• Flooding. Water is a powerful force. Even slowly moving water can cause a building to separate from its foundation. It can also cause piers under the foundation to shift if they haven’t been drilled down deep into load-bearing soil.

If your home is experiencing differential settlement, you’ll need to contact an experienced foundation repair professional. They’ll do an inspection, and then discuss the various foundation repair options available to you.

Common Signs Of Foundation Problems

Signs of differential settlement include…

  • Windows and doors that stick, or are hard to open
  • Uneven, sloped floors
  • Walls that have separated from the ceiling and/or the floor
  • Cracks in walls, floors, and ceilings
  • Bowed walls
  • Diagonal cracks extending upward from the corners of doors and windows toward the ceiling. (If these are extremely thin, hairline cracks, there probably isn’t anything to worry about.)
  • Torn wallpaper. This can happen if the wall behind the wallpaper moves.
  • Rotated walls
  • Moldings that have separated from walls or ceilings
  • Stairstep cracks in brick or mortar
  • Chimneys and porches that are separating from the rest of the building

Top 4 Foundation Repair Options

Push piers

Push piers – also called resistance piers – are driven down until they reach load-bearing soil using hydraulic pressure along with the weight of the building. Once they’re in place, hydraulic jacks are attached to them and the building is lifted back up. For more information see Resistance Piers.

Photo of a push pier

Helical piers

Helical piers look like big screws. They’re screwed down until they reach load-bearing soil. The torque required to screw them down to the load-bearing soil determines their load-bearing capacity. Once they’re in place, hydraulic jacks are attached to them and the building is lifted up.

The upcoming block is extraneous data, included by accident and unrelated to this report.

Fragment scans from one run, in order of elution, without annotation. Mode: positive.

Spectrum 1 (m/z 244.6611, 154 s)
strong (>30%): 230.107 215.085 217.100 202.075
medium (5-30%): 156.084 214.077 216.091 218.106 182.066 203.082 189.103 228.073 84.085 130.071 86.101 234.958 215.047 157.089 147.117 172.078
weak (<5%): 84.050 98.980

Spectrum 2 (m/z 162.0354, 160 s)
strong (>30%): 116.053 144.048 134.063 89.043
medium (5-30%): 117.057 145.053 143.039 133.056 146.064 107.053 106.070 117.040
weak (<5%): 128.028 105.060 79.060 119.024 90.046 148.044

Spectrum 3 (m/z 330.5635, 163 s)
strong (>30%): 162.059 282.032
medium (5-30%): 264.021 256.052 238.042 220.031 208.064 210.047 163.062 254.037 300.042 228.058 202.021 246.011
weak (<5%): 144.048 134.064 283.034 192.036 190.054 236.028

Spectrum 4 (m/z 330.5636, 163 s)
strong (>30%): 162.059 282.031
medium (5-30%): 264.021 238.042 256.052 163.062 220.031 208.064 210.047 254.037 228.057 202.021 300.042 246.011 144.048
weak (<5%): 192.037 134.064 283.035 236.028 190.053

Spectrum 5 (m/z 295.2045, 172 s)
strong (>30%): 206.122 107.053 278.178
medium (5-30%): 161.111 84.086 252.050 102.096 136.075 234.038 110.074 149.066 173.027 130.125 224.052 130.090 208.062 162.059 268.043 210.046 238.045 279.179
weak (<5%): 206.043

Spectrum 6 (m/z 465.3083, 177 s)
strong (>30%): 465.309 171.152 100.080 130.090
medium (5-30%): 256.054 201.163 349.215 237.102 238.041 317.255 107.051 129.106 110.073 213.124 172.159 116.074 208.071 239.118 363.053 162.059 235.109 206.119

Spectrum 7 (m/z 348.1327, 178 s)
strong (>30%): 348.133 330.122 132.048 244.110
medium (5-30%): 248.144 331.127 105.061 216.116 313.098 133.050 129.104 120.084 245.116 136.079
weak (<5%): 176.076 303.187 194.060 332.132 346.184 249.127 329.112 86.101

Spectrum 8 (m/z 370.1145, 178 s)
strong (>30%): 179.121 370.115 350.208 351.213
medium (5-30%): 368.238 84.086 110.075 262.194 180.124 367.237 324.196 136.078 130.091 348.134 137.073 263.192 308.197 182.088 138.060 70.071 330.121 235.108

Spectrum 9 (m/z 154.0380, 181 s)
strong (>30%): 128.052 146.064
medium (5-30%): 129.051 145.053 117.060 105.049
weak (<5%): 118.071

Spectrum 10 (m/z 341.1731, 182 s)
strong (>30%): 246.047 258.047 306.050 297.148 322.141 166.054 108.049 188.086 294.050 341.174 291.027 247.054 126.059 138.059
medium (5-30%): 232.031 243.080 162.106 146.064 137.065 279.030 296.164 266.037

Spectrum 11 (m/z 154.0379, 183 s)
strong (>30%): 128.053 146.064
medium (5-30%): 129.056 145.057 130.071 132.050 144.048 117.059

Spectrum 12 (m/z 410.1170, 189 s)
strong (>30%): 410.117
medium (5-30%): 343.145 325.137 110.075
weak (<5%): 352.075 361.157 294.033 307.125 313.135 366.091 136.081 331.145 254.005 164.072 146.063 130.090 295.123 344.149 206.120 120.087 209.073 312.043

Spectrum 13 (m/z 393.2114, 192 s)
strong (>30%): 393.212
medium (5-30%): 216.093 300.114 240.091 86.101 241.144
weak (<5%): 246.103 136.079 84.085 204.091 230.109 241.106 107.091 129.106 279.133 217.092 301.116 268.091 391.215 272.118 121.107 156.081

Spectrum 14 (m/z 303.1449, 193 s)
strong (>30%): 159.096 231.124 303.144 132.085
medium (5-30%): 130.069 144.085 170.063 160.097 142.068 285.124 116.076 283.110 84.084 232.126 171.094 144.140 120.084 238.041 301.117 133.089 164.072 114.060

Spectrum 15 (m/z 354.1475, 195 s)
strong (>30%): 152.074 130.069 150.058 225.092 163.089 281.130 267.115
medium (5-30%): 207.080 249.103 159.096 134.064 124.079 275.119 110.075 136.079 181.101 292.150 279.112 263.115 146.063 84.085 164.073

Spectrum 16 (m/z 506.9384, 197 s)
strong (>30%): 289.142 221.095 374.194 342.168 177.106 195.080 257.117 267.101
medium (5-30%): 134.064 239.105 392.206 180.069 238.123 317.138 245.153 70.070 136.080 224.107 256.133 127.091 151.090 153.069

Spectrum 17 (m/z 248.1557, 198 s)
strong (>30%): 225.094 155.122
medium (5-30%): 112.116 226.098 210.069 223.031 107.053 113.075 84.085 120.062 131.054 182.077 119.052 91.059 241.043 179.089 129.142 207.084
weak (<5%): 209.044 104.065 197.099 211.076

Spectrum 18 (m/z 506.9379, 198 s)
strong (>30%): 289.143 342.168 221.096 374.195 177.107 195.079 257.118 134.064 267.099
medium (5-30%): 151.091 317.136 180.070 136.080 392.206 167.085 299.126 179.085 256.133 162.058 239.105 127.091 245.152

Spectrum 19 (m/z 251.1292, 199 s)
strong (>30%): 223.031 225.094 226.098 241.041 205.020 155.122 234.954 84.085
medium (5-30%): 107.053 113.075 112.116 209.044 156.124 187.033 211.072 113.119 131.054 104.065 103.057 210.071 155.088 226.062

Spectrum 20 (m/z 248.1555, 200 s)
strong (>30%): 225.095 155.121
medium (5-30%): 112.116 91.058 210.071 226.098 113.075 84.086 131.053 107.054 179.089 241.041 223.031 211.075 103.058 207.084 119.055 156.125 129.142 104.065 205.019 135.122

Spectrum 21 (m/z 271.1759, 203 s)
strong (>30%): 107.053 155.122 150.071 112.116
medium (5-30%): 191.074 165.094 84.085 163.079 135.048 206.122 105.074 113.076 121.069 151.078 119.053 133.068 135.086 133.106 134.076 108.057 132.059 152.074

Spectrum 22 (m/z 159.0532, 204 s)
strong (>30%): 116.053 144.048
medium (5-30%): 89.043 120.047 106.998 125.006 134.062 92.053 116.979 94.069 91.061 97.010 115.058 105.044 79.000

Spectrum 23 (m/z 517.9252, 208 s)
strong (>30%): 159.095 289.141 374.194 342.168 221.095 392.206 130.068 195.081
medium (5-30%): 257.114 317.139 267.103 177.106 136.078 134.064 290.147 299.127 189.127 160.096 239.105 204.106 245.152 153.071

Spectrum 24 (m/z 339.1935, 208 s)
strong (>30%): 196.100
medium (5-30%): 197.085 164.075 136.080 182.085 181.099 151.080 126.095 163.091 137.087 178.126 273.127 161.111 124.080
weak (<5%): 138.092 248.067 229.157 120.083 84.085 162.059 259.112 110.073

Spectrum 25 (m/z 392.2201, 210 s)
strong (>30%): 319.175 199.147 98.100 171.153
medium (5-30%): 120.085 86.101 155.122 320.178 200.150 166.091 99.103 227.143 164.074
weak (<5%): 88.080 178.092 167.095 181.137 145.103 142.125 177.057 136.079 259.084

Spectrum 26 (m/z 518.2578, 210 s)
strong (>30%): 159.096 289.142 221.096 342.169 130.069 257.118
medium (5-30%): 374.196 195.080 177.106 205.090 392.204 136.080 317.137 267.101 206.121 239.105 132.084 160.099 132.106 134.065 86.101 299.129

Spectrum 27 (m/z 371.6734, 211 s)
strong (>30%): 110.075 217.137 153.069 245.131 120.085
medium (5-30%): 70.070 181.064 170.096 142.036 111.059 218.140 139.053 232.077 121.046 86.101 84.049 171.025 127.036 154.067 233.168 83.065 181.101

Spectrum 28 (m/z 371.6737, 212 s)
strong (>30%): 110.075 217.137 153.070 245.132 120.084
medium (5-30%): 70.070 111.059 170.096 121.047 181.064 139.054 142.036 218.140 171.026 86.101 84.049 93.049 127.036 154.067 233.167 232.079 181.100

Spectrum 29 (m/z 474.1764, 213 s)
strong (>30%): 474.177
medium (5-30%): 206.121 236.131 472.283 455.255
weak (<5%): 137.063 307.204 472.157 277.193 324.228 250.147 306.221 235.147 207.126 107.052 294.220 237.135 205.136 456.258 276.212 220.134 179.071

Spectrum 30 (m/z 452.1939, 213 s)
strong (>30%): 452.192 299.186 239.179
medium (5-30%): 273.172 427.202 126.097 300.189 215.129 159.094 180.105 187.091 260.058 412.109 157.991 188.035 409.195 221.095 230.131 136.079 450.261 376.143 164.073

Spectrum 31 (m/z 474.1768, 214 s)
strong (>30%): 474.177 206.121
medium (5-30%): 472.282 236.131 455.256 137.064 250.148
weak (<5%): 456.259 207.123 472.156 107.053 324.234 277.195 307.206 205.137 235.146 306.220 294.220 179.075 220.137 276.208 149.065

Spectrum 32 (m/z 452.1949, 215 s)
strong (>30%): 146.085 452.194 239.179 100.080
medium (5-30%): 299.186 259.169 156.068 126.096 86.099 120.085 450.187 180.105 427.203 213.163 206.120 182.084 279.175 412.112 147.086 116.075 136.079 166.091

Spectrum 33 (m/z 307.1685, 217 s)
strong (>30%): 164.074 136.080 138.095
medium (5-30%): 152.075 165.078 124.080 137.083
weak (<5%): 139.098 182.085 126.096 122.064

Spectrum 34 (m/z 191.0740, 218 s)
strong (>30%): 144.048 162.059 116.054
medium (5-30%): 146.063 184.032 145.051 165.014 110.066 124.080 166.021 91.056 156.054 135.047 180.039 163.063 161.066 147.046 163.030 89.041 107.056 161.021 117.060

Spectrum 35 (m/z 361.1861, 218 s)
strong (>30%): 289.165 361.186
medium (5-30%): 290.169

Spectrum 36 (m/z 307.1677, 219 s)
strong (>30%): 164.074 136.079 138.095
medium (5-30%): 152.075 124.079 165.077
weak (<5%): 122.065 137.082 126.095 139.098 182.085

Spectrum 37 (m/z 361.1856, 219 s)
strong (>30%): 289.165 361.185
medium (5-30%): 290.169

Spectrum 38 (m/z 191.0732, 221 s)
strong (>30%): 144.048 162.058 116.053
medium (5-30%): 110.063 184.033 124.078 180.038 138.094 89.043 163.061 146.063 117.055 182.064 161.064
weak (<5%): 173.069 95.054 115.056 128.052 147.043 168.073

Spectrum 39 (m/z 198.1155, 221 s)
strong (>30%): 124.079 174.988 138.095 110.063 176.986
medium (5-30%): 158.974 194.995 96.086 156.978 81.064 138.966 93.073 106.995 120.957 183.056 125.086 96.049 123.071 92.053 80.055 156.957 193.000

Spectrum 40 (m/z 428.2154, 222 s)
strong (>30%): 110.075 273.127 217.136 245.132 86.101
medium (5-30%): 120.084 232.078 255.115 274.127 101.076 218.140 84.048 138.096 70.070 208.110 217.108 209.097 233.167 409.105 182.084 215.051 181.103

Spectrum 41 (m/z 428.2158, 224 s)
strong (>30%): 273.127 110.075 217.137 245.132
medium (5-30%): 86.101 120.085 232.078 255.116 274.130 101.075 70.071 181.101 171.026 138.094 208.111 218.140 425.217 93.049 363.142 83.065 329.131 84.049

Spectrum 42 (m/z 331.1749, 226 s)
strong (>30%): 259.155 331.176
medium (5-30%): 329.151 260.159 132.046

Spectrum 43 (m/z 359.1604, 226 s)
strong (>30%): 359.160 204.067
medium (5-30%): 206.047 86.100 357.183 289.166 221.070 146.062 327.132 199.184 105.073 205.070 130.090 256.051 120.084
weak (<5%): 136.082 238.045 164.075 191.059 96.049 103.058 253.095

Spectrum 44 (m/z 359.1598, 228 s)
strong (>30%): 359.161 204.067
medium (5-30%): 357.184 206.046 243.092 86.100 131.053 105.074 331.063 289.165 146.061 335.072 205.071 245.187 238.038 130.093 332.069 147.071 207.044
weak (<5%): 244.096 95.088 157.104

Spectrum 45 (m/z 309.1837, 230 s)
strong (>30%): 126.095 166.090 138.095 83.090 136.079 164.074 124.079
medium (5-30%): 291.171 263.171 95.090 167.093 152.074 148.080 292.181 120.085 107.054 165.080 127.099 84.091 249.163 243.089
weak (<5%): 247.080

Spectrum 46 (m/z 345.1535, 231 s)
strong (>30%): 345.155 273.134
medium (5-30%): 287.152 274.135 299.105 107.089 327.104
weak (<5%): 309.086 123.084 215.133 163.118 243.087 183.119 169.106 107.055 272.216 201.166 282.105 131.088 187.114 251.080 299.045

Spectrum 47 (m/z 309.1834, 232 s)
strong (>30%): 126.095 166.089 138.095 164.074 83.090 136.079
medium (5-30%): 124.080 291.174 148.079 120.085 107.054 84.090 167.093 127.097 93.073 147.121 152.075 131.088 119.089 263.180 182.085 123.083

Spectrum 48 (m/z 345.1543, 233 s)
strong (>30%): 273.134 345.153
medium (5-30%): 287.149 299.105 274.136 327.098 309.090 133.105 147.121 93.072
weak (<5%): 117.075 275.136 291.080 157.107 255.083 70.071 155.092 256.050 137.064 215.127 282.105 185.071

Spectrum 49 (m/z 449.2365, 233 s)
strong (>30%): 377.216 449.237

Photo of a helical pier

Drilled concrete piers

Homes built on hillsides often develop foundation problems as a result of soil creep and lateral movement. Concrete piers can be used to resist this movement and re-stabilize the foundation. The procedure involves drilling large holes – about 18 inches in diameter and 15-30 feet deep – next to the foundation. After reinforcement cages are placed into the holes, concrete is poured in creating a cast-in-place drilled concrete pier.

photo of a drilled concrete pier

Screw jacks

Sometimes a home will have signs of foundation settlement even though the foundation is perfectly sound. This usually happens when either the screw jacks in the crawl space have deteriorated, or the support posts have settled. These problems are easy to fix by using the existing pier locks and then just removing/replacing the posts or screw jacks. The floor can then be lifted back up.

Photo of a crawl space repair

The Cost Of Common Foundation Repair Options

How much does foundation repair cost? Well, that depends. Unfortunately, it’s impossible for us to give you even a ballpark figure because the cost of the above foundation repair options depends on a variety of factors. Each foundation problem, each situation is different. The cost of foundation repair depends on things like where you live, the type of damage, the extent of the damage, which of the foundation repair options is the best solution for you, and more.

In order to find the exact foundation repair cost for your particular situation you’ll need to contact an experienced foundation repair contractor and ask for an inspection. After the inspection, they’ll be able to tell you exactly what’s wrong with your foundation, recommend a particular repair solution, and give you a repair estimate.